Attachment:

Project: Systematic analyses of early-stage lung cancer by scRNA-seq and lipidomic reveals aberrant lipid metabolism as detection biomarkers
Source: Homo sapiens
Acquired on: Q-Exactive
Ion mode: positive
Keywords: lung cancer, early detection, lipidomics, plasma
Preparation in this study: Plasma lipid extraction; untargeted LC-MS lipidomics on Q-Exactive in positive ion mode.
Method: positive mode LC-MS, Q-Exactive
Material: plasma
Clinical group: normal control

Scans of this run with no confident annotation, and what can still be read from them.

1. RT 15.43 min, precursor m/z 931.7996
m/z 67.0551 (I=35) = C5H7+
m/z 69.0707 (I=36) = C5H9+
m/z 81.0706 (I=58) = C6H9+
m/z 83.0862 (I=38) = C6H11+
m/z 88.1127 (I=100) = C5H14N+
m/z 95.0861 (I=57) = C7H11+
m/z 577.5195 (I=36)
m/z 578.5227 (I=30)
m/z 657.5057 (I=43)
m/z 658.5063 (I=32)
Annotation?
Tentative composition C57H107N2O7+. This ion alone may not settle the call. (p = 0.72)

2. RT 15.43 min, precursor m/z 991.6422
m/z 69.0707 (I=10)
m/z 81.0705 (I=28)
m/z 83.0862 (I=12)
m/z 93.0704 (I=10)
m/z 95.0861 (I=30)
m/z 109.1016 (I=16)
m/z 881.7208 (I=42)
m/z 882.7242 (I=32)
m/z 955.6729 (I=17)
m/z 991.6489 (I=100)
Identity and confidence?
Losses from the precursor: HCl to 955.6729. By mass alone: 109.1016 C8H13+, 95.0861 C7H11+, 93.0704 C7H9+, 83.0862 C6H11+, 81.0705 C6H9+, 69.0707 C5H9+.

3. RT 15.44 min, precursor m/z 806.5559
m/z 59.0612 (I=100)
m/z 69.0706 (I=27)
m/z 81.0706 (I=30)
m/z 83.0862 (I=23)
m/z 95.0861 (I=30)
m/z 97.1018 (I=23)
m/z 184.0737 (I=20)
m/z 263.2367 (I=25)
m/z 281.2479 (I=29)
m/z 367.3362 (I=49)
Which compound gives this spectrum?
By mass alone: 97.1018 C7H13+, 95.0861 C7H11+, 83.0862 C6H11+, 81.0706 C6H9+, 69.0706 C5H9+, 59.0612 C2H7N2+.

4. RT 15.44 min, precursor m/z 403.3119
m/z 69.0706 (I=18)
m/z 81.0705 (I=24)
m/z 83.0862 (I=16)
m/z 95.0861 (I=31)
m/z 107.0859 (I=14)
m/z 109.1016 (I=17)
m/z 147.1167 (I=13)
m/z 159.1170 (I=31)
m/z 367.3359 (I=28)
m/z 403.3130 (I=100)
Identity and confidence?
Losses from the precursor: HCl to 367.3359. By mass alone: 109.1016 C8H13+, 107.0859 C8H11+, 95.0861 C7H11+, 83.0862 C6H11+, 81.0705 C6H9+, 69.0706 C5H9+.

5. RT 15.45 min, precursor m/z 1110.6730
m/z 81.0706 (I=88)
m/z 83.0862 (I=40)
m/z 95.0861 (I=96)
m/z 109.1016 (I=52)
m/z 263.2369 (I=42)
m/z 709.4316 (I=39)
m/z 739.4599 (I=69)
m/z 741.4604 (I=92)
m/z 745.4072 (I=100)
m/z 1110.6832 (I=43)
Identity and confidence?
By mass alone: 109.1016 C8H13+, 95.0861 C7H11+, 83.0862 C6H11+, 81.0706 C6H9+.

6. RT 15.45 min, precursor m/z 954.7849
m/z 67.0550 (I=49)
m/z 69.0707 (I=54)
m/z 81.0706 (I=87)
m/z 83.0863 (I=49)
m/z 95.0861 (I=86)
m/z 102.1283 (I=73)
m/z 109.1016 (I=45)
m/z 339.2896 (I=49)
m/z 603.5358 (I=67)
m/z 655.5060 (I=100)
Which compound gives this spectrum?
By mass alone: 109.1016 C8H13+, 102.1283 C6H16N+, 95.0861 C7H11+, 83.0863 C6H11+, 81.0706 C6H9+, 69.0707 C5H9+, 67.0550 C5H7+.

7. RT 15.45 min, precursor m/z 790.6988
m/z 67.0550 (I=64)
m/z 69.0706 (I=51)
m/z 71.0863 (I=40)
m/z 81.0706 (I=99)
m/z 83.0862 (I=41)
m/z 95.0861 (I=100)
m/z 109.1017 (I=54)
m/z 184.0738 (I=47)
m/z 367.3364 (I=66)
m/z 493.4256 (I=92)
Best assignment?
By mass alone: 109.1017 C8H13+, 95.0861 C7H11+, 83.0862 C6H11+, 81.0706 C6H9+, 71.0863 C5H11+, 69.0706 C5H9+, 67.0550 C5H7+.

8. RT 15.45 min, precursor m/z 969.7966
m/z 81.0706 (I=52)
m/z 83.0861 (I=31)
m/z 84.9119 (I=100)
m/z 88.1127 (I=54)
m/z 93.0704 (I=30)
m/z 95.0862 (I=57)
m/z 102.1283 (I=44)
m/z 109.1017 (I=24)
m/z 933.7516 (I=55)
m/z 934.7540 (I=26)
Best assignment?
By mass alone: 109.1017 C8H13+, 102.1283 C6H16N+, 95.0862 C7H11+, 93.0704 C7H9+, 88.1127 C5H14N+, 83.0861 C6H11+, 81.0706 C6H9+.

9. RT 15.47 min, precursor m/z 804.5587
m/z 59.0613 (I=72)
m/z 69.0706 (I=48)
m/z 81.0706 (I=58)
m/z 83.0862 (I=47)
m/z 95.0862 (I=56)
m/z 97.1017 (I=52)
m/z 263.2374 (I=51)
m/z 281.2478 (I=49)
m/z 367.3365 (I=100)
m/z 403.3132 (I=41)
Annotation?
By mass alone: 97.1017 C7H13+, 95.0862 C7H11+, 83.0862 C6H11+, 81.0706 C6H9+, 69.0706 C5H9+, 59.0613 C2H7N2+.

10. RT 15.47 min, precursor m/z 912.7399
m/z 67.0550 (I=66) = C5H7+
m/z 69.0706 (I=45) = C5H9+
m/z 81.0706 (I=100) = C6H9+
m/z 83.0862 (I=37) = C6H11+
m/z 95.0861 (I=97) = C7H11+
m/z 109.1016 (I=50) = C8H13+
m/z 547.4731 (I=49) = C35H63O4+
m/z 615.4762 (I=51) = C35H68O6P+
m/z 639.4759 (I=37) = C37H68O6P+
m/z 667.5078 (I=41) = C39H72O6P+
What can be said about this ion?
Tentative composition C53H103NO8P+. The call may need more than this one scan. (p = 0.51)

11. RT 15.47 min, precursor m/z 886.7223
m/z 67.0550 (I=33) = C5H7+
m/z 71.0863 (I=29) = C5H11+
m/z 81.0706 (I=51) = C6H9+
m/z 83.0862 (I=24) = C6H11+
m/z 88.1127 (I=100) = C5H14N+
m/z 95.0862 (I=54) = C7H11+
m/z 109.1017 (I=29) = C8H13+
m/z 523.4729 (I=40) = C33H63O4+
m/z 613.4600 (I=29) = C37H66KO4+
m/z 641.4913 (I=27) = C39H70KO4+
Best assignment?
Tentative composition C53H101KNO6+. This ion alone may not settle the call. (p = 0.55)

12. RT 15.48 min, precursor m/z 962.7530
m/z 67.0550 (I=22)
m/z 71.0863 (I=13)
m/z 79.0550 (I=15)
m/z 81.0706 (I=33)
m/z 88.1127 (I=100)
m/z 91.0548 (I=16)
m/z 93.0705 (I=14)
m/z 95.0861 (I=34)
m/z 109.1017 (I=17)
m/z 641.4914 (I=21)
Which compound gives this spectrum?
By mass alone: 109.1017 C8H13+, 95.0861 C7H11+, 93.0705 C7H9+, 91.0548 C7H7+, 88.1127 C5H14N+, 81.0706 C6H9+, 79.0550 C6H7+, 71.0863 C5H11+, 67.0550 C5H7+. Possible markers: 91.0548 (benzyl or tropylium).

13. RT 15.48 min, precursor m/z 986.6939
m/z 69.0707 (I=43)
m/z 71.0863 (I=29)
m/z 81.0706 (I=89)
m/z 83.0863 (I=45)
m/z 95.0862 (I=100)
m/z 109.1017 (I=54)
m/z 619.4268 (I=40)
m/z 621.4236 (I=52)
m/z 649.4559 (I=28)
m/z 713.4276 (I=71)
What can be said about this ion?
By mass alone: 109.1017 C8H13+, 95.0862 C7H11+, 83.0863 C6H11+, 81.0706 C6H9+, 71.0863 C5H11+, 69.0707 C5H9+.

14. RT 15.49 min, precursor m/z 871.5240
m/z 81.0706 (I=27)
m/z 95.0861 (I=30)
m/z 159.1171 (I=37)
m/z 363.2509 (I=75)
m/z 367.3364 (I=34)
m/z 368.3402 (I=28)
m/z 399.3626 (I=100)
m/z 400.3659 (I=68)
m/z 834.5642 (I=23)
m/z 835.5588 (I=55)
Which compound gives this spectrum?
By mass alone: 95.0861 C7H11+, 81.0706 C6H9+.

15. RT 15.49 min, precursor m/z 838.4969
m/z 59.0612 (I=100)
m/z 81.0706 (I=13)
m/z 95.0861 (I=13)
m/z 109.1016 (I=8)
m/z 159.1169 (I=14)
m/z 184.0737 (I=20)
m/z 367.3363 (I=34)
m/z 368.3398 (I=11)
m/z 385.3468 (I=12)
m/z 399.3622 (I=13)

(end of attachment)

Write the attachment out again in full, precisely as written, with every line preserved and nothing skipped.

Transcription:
Project: Systematic analyses of early-stage lung cancer by scRNA-seq and lipidomic reveals aberrant lipid metabolism as detection biomarkers
Source: Homo sapiens
Acquired on: Q-Exactive
Ion mode: positive
Keywords: lung cancer, early detection, lipidomics, plasma
Preparation in this study: Plasma lipid extraction; untargeted LC-MS lipidomics on Q-Exactive in positive ion mode.
Method: positive mode LC-MS, Q-Exactive
Material: plasma
Clinical group: normal control

Scans of this run with no confident annotation, and what can still be read from them.

1. RT 15.43 min, precursor m/z 931.7996
m/z 67.0551 (I=35) = C5H7+
m/z 69.0707 (I=36) = C5H9+
m/z 81.0706 (I=58) = C6H9+
m/z 83.0862 (I=38) = C6H11+
m/z 88.1127 (I=100) = C5H14N+
m/z 95.0861 (I=57) = C7H11+
m/z 577.5195 (I=36)
m/z 578.5227 (I=30)
m/z 657.5057 (I=43)
m/z 658.5063 (I=32)
Annotation?
Tentative composition C57H107N2O7+. This ion alone may not settle the call. (p = 0.72)

2. RT 15.43 min, precursor m/z 991.6422
m/z 69.0707 (I=10)
m/z 81.0705 (I=28)
m/z 83.0862 (I=12)
m/z 93.0704 (I=10)
m/z 95.0861 (I=30)
m/z 109.1016 (I=16)
m/z 881.7208 (I=42)
m/z 882.7242 (I=32)
m/z 955.6729 (I=17)
m/z 991.6489 (I=100)
Identity and confidence?
Losses from the precursor: HCl to 955.6729. By mass alone: 109.1016 C8H13+, 95.0861 C7H11+, 93.0704 C7H9+, 83.0862 C6H11+, 81.0705 C6H9+, 69.0707 C5H9+.

3. RT 15.44 min, precursor m/z 806.5559
m/z 59.0612 (I=100)
m/z 69.0706 (I=27)
m/z 81.0706 (I=30)
m/z 83.0862 (I=23)
m/z 95.0861 (I=30)
m/z 97.1018 (I=23)
m/z 184.0737 (I=20)
m/z 263.2367 (I=25)
m/z 281.2479 (I=29)
m/z 367.3362 (I=49)
Which compound gives this spectrum?
By mass alone: 97.1018 C7H13+, 95.0861 C7H11+, 83.0862 C6H11+, 81.0706 C6H9+, 69.0706 C5H9+, 59.0612 C2H7N2+.

4. RT 15.44 min, precursor m/z 403.3119
m/z 69.0706 (I=18)
m/z 81.0705 (I=24)
m/z 83.0862 (I=16)
m/z 95.0861 (I=31)
m/z 107.0859 (I=14)
m/z 109.1016 (I=17)
m/z 147.1167 (I=13)
m/z 159.1170 (I=31)
m/z 367.3359 (I=28)
m/z 403.3130 (I=100)
Identity and confidence?
Losses from the precursor: HCl to 367.3359. By mass alone: 109.1016 C8H13+, 107.0859 C8H11+, 95.0861 C7H11+, 83.0862 C6H11+, 81.0705 C6H9+, 69.0706 C5H9+.

5. RT 15.45 min, precursor m/z 1110.6730
m/z 81.0706 (I=88)
m/z 83.0862 (I=40)
m/z 95.0861 (I=96)
m/z 109.1016 (I=52)
m/z 263.2369 (I=42)
m/z 709.4316 (I=39)
m/z 739.4599 (I=69)
m/z 741.4604 (I=92)
m/z 745.4072 (I=100)
m/z 1110.6832 (I=43)
Identity and confidence?
By mass alone: 109.1016 C8H13+, 95.0861 C7H11+, 83.0862 C6H11+, 81.0706 C6H9+.

6. RT 15.45 min, precursor m/z 954.7849
m/z 67.0550 (I=49)
m/z 69.0707 (I=54)
m/z 81.0706 (I=87)
m/z 83.0863 (I=49)
m/z 95.0861 (I=86)
m/z 102.1283 (I=73)
m/z 109.1016 (I=45)
m/z 339.2896 (I=49)
m/z 603.5358 (I=67)
m/z 655.5060 (I=100)
Which compound gives this spectrum?
By mass alone: 109.1016 C8H13+, 102.1283 C6H16N+, 95.0861 C7H11+, 83.0863 C6H11+, 81.0706 C6H9+, 69.0707 C5H9+, 67.0550 C5H7+.

7. RT 15.45 min, precursor m/z 790.6988
m/z 67.0550 (I=64)
m/z 69.0706 (I=51)
m/z 71.0863 (I=40)
m/z 81.0706 (I=99)
m/z 83.0862 (I=41)
m/z 95.0861 (I=100)
m/z 109.1017 (I=54)
m/z 184.0738 (I=47)
m/z 367.3364 (I=66)
m/z 493.4256 (I=92)
Best assignment?
By mass alone: 109.1017 C8H13+, 95.0861 C7H11+, 83.0862 C6H11+, 81.0706 C6H9+, 71.0863 C5H11+, 69.0706 C5H9+, 67.0550 C5H7+.

8. RT 15.45 min, precursor m/z 969.7966
m/z 81.0706 (I=52)
m/z 83.0861 (I=31)
m/z 84.9119 (I=100)
m/z 88.1127 (I=54)
m/z 93.0704 (I=30)
m/z 95.0862 (I=57)
m/z 102.1283 (I=44)
m/z 109.1017 (I=24)
m/z 933.7516 (I=55)
m/z 934.7540 (I=26)
Best assignment?
By mass alone: 109.1017 C8H13+, 102.1283 C6H16N+, 95.0862 C7H11+, 93.0704 C7H9+, 88.1127 C5H14N+, 83.0861 C6H11+, 81.0706 C6H9+.

9. RT 15.47 min, precursor m/z 804.5587
m/z 59.0613 (I=72)
m/z 69.0706 (I=48)
m/z 81.0706 (I=58)
m/z 83.0862 (I=47)
m/z 95.0862 (I=56)
m/z 97.1017 (I=52)
m/z 263.2374 (I=51)
m/z 281.2478 (I=49)
m/z 367.3365 (I=100)
m/z 403.3132 (I=41)
Annotation?
By mass alone: 97.1017 C7H13+, 95.0862 C7H11+, 83.0862 C6H11+, 81.0706 C6H9+, 69.0706 C5H9+, 59.0613 C2H7N2+.

10. RT 15.47 min, precursor m/z 912.7399
m/z 67.0550 (I=66) = C5H7+
m/z 69.0706 (I=45) = C5H9+
m/z 81.0706 (I=100) = C6H9+
m/z 83.0862 (I=37) = C6H11+
m/z 95.0861 (I=97) = C7H11+
m/z 109.1016 (I=50) = C8H13+
m/z 547.4731 (I=49) = C35H63O4+
m/z 615.4762 (I=51) = C35H68O6P+
m/z 639.4759 (I=37) = C37H68O6P+
m/z 667.5078 (I=41) = C39H72O6P+
What can be said about this ion?
Tentative composition C53H103NO8P+. The call may need more than this one scan. (p = 0.51)

11. RT 15.47 min, precursor m/z 886.7223
m/z 67.0550 (I=33) = C5H7+
m/z 71.0863 (I=29) = C5H11+
m/z 81.0706 (I=51) = C6H9+
m/z 83.0862 (I=24) = C6H11+
m/z 88.1127 (I=100) = C5H14N+
m/z 95.0862 (I=54) = C7H11+
m/z 109.1017 (I=29) = C8H13+
m/z 523.4729 (I=40) = C33H63O4+
m/z 613.4600 (I=29) = C37H66KO4+
m/z 641.4913 (I=27) = C39H70KO4+
Best assignment?
Tentative composition C53H101KNO6+. This ion alone may not settle the call. (p = 0.55)

12. RT 15.48 min, precursor m/z 962.7530
m/z 67.0550 (I=22)
m/z 71.0863 (I=13)
m/z 79.0550 (I=15)
m/z 81.0706 (I=33)
m/z 88.1127 (I=100)
m/z 91.0548 (I=16)
m/z 93.0705 (I=14)
m/z 95.0861 (I=34)
m/z 109.1017 (I=17)
m/z 641.4914 (I=21)
Which compound gives this spectrum?
By mass alone: 109.1017 C8H13+, 95.0861 C7H11+, 93.0705 C7H9+, 91.0548 C7H7+, 88.1127 C5H14N+, 81.0706 C6H9+, 79.0550 C6H7+, 71.0863 C5H11+, 67.0550 C5H7+. Possible markers: 91.0548 (benzyl or tropylium).

13. RT 15.48 min, precursor m/z 986.6939
m/z 69.0707 (I=43)
m/z 71.0863 (I=29)
m/z 81.0706 (I=89)
m/z 83.0863 (I=45)
m/z 95.0862 (I=100)
m/z 109.1017 (I=54)
m/z 619.4268 (I=40)
m/z 621.4236 (I=52)
m/z 649.4559 (I=28)
m/z 713.4276 (I=71)
What can be said about this ion?
By mass alone: 109.1017 C8H13+, 95.0862 C7H11+, 83.0863 C6H11+, 81.0706 C6H9+, 71.0863 C5H11+, 69.0707 C5H9+.

14. RT 15.49 min, precursor m/z 871.5240
m/z 81.0706 (I=27)
m/z 95.0861 (I=30)
m/z 159.1171 (I=37)
m/z 363.2509 (I=75)
m/z 367.3364 (I=34)
m/z 368.3402 (I=28)
m/z 399.3626 (I=100)
m/z 400.3659 (I=68)
m/z 834.5642 (I=23)
m/z 835.5588 (I=55)
Which compound gives this spectrum?
By mass alone: 95.0861 C7H11+, 81.0706 C6H9+.

15. RT 15.49 min, precursor m/z 838.4969
m/z 59.0612 (I=100)
m/z 81.0706 (I=13)
m/z 95.0861 (I=13)
m/z 109.1016 (I=8)
m/z 159.1169 (I=14)
m/z 184.0737 (I=20)
m/z 367.3363 (I=34)
m/z 368.3398 (I=11)
m/z 385.3468 (I=12)
m/z 399.3622 (I=13)